Max Bishop – .271/.433/.368 in 1,053 AB – 8.5 WAR
Red Schoendienst – .293/.345/.403 in 1,688 AB – 9.7 WAR
Bobby Avila – .247/.334/.343 in 1,351 AB – 3.0 WAR
Ron Hunt – .285/.395/.320 in 827 AB – 3.7 WAR
Davey Johnson – .325/.411/.554 in 157 AB – 1.8 WAR
Dave Cash – .227/.287/.280 in 397 AB – (0.7) WAR
Steve Sax – .237/.287/.315 in 710 AB – (0.6) WAR
Bill Doran – .272/.372/.387 in 1,151 AB – 4.9 WAR
Robby Thompson – .217/.307/.340 in 692 AB – 1.7 WAR
Delino DeShields – .221/.329/.340 in 497 AB – 0.2 WAR
Ray Durham – .289/.360/.484 in 1,466 AB – 7.1 WAR
Luis Castillo – .270/.366/.315 in 1,031 AB – 0.9 WAR
Brian Roberts – .244/.308/.340 in 459 AB – 0.1 WAR
Orlando Hudson – .246/.318/.352 in 1,155 AB – 3.1 WAR

The old-timers don’t look so bad. Pratt, who played from 1912-24, sustained no drop-off due to age, and Schoendienst, a late-bloomer as a hitter, ended up in the Hall of Fame. However, of the 11 players here to play in the last 50 years (everyone after Hunt), only Durham maintained his previous level of production at ages 32-34. Most of the rest weren’t useful at all. That’s the tendency with second basemen: once they stop being quality regulars, their lack of versatility prevents them from contributing even as part-timers.

Taken altogether, the average player here produced 3.3 WAR from ages 32-34. The Diamondbacks  are expecting much more than that from Hill after guaranteeing him $11.67 million per year. History suggests they’ll almost surely end up disappointed.

Mariners wager their future on Felix Hernandez’s right arm

Felix Hernandez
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If you had to bet big on a pitcher for the next seven years, Felix Hernandez seems as good a choice as any. He hasn’t been in Justin Verlander’s league these last two years, but he also hasn’t been extended to 270 innings per year like Verlander has. And while I think I’d choose Clayton Kershaw over anyone, I do feel a little bit safer trusting someone with Hernandez’s thick build over the slighter left-hander. I think Kershaw is the better bet to contend for Cy Young awards deep into the decade, but Hernandez is the  more likely of the two to still be throwing 220-230 excellent innings per season.

Still, it’s all just a guess. Pitching is inherently risky. Unlikely candidates have survived the rigors and won 200 games, and some who look like they’ll last forever are gone in an instant.

Since the expansion era started in 1961, Hernandez, with 32 WAR, is one of a dozen pitchers to have racked up at least 28 WAR through age 26 (using the Baseball-Reference version). Here are the other 11, their WARs through age 26 and their totals from age 27 onward.

Bert Blyleven – 47 WAR – 165-137, 3.71 ERA, 109 ERA+, 44 WAR
Tom Seaver – 35 WAR – 216-151, 3.07 ERA, 121 ERA+, 66 WAR
Dwight Gooden – 35 WAR – 62-59, 4.45 ERA, 99 ERA+, 11 WAR
Roger Clemens – 34 WAR – 259-139, 3.15 ERA, 144 ERA+, 99 WAR
Bret Saberhagen – 34 WAR – 70-47, 3.49 ERA, 124 ERA+. 22 WAR
Frank Tanana – 33 WAR – 138-158, 4.03 ERA, 100 ERA+, 20 WAR
Dave Stieb – 32 WAR – 95-70, 3.57 ERA, 116 ERA+. 22 WAR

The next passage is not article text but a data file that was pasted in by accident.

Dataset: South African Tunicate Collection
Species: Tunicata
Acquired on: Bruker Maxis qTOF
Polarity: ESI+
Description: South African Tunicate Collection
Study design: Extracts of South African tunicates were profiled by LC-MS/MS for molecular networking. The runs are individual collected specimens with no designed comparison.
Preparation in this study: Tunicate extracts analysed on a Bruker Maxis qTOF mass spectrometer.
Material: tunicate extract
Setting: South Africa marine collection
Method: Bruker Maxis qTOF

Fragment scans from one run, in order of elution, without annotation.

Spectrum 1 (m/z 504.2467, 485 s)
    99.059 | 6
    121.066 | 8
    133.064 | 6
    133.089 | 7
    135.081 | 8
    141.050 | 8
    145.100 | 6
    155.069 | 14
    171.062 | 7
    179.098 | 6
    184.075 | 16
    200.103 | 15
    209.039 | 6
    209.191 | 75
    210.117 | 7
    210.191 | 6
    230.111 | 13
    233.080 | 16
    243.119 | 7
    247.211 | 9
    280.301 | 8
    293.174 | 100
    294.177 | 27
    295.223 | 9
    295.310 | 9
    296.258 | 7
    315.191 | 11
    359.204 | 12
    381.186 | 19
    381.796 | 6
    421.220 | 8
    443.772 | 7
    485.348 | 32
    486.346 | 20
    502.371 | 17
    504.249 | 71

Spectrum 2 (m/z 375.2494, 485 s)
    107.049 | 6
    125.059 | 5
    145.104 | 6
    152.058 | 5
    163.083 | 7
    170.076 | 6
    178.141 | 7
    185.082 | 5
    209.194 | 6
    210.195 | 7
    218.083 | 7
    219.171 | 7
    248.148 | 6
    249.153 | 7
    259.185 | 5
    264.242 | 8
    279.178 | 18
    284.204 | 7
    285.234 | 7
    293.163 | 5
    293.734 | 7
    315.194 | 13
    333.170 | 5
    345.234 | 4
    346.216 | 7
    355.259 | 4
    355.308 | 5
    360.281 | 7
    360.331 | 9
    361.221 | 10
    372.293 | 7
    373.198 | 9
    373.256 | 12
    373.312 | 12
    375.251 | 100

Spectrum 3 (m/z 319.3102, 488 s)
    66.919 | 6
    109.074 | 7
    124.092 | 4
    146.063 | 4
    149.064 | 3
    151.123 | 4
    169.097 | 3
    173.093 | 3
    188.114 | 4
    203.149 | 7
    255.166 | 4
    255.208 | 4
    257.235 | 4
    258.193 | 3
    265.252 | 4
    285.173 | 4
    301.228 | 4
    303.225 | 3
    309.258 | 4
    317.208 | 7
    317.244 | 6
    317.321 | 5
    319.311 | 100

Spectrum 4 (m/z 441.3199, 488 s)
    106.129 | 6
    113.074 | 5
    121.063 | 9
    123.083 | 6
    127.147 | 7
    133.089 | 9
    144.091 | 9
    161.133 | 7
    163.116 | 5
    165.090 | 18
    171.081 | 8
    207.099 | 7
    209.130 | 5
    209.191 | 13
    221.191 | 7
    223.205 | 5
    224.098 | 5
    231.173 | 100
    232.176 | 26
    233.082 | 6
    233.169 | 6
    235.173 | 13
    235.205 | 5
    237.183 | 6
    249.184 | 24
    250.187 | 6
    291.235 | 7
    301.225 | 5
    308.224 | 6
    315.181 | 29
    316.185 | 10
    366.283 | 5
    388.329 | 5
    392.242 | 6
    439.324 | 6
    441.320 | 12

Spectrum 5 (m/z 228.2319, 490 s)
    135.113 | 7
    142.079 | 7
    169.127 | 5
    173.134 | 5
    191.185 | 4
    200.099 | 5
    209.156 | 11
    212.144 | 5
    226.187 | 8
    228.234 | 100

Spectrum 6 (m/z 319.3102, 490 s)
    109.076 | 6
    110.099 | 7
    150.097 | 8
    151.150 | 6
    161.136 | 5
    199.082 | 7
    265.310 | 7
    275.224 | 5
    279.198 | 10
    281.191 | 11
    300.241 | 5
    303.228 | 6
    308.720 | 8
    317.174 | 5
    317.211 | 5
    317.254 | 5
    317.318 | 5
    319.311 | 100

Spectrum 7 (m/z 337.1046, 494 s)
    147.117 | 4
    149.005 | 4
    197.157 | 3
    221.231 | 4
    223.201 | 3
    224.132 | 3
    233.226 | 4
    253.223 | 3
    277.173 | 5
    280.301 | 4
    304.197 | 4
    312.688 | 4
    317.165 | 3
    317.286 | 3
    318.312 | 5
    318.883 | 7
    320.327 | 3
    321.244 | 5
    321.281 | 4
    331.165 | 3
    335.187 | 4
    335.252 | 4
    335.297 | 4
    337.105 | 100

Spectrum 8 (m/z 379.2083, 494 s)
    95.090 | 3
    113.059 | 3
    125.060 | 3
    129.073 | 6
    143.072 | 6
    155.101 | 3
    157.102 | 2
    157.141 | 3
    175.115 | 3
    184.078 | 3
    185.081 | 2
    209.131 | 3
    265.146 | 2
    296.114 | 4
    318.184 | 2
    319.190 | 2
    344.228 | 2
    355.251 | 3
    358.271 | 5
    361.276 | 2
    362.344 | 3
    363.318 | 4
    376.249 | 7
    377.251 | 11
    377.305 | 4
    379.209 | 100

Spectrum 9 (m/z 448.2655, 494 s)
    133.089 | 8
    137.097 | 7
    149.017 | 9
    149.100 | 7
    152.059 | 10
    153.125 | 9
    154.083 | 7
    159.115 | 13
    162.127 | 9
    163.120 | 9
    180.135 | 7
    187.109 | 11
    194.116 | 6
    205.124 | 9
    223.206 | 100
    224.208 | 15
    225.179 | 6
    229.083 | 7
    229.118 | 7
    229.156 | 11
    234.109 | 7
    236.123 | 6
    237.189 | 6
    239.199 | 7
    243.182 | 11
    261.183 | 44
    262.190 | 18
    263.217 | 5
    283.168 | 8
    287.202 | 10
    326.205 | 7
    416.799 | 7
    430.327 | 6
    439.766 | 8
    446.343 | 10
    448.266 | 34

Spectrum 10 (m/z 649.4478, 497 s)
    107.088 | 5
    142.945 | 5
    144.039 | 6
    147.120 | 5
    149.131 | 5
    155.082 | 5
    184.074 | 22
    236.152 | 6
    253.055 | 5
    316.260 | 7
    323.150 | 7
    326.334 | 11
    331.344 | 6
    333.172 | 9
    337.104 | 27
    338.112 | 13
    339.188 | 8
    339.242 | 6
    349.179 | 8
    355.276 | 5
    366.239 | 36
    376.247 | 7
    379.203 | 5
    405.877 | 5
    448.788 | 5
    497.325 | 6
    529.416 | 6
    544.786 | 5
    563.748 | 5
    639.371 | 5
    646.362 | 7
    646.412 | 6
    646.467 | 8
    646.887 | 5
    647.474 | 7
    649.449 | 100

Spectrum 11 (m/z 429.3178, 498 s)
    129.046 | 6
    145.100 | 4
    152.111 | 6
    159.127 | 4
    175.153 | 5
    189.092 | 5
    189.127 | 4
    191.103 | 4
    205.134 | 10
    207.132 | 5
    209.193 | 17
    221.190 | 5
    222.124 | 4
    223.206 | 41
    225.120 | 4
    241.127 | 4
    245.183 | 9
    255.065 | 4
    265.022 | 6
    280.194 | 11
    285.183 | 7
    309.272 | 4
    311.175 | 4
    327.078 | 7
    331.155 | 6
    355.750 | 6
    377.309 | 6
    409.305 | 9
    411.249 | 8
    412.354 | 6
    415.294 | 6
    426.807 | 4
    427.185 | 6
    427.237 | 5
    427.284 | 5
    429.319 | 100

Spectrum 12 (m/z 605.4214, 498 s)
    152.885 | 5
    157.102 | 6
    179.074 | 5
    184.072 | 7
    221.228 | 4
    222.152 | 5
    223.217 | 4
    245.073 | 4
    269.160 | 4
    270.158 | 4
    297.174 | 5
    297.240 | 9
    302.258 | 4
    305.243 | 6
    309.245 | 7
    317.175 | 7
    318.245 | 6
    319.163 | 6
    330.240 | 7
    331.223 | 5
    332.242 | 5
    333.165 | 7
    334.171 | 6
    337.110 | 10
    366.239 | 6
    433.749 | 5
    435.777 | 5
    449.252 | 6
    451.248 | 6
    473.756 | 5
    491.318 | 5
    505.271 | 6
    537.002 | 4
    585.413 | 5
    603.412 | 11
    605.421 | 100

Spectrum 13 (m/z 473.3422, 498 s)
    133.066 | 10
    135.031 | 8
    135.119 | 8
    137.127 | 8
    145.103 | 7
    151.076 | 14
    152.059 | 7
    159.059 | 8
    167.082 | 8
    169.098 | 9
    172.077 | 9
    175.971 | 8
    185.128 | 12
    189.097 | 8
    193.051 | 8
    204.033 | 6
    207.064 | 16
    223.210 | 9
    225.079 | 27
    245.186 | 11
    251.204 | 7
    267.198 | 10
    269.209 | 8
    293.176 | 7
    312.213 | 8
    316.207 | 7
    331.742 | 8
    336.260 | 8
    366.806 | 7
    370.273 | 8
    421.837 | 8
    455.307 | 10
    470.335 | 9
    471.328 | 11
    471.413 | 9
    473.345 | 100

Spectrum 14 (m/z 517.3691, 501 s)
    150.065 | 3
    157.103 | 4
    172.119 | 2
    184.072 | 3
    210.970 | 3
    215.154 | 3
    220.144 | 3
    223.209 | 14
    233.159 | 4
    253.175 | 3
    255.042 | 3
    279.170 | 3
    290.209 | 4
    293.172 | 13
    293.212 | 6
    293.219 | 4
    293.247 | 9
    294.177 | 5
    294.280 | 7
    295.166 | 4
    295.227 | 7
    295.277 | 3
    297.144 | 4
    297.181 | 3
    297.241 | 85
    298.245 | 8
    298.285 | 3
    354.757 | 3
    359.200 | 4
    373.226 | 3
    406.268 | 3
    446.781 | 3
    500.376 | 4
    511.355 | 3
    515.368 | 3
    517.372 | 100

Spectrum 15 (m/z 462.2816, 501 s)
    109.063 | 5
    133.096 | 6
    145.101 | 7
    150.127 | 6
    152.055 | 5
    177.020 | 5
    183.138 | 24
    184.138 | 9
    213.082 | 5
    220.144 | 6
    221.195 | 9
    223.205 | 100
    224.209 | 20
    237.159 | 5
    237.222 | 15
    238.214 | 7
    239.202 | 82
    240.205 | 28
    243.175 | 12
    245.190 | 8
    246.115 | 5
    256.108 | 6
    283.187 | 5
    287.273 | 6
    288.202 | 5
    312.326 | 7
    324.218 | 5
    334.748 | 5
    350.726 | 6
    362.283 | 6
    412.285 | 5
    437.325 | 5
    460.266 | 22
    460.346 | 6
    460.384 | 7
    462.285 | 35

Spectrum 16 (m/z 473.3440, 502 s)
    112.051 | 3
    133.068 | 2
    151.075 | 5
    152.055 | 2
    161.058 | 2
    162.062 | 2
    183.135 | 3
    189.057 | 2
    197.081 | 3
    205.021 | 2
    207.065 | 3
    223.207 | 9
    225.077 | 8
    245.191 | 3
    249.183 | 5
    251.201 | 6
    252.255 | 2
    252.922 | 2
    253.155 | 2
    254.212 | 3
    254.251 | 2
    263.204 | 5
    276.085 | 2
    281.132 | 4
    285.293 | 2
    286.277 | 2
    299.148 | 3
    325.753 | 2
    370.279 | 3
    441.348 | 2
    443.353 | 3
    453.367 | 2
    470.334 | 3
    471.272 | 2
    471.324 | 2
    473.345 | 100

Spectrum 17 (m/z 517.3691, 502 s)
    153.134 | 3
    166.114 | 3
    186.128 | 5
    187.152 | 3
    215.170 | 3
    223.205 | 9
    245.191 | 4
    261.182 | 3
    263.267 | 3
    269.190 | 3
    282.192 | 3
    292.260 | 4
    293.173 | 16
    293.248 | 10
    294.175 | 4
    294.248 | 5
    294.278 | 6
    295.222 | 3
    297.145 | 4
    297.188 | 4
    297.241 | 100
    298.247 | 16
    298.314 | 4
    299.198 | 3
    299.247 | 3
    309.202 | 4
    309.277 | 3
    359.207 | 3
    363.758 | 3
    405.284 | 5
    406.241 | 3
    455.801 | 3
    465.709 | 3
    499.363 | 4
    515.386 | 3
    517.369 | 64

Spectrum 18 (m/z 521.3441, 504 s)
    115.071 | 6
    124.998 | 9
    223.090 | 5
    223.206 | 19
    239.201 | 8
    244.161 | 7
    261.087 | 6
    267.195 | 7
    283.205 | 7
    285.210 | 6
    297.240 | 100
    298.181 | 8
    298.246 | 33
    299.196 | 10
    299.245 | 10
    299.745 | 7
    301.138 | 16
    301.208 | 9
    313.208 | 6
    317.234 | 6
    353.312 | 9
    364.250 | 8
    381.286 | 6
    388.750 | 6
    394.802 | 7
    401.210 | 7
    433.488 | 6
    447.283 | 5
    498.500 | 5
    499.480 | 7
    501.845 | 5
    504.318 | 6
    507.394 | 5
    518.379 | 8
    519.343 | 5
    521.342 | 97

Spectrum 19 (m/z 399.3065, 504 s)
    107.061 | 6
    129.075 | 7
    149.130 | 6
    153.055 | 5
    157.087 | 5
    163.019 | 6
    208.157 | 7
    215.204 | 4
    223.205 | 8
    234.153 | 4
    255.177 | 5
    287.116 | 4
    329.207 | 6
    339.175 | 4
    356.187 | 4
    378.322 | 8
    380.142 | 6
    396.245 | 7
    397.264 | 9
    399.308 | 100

Fernando Valenzuela – 30 WAR – 60-71, 4.29 ERA, 90 ERA+, 4 WAR
Pedro Martinez – 29 WAR – 135-54, 2.89 ERA, 160 ERA+, 53 WAR
Dennis Eckersley – 29 WAR – 99-99, 3.59 ERA, 114 ERA+, 30 WAR
Kevin Appier – 29 WAR – 109-93, 4.16 ERA, 112 ERA+, 23 WAR

Of the 11 best young starters in the last 50 years, just three accomplished more from age 27 onward than they did through age 26. There are three Hall of Famers on the list in Blyleven, Seaver and Eckersley and two more guys with Hall of Fame numbers in Clemens and Martinez. None of the other six came anywhere close to getting elected.

My feeling is that the Mariners should have waited on a Hernandez extension. He was under control for two more years at a total of $39.5 million. In essence, today’s seven-year, $175 million contract is really a five-year, $135.5 million extension. In guaranteeing Hernandez $27.1 million per year for those five years, the Mariners are giving him 10 percent more than any pitcher has ever gotten in a long-term contract. CC Sabathia’s Yankees renegotiated deal, Cole Hamels’ Phillies extension and Zack Greinke’s free agent deal with the Dodgers were all for $24.4 million-$24.5 million per year. The Mariners weren’t getting any kind of discount here and thus should have revisited extension talks next winter.

On the other hand, it’s not really all that outrageous of a contract. Had Hernandez been a free agent this winter, he surely would have gotten $200 million on the open market. There’s also something to be said for a move like this reassuring the fanbase. The semi-annual “should Felix go” columns are out the window now, and eager Yankees and Red Sox fans will have to turn their attention elsewhere in search of prey. Salaries are likely to keep going up, so if Felix stays healthy, there’s a good chance he’ll be worth the money. The Mariners’ future through 2019 now hinges on it.

Tigers, Max Scherzer agree at $6.725 million

Max Scherzer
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The Tigers settled at the midpoint with arbitration-eligible right-hander Max Scherzer on Monday, agreeing to a one-year, $6.725 million contract.

Scherzer asked for $7.4 million in arbitration, while the Tigers proposed a $6.05 million salary. He had been Detroit’s only remaining arbitration case.

The 28-year-old Scherzer busted out in the second half of last season, going 8-2 with a 2.69 ERA to finish 16-7 with a 3.74 ERA and 231 strikeouts in 187 2/3 innings. Only Justin Verlander struck out more batters in the AL, and no qualified starter in either league had a higher strikeout rate (Stephen Strasburg would have, but he just missed the 162-IP mark). He also went 1-0 with a 2.08 ERA in three postseason starts, fanning at least eight batters each outing.

Scherzer will be eligible for arbitration one more time next winter before hitting free agency following the 2014 campaign.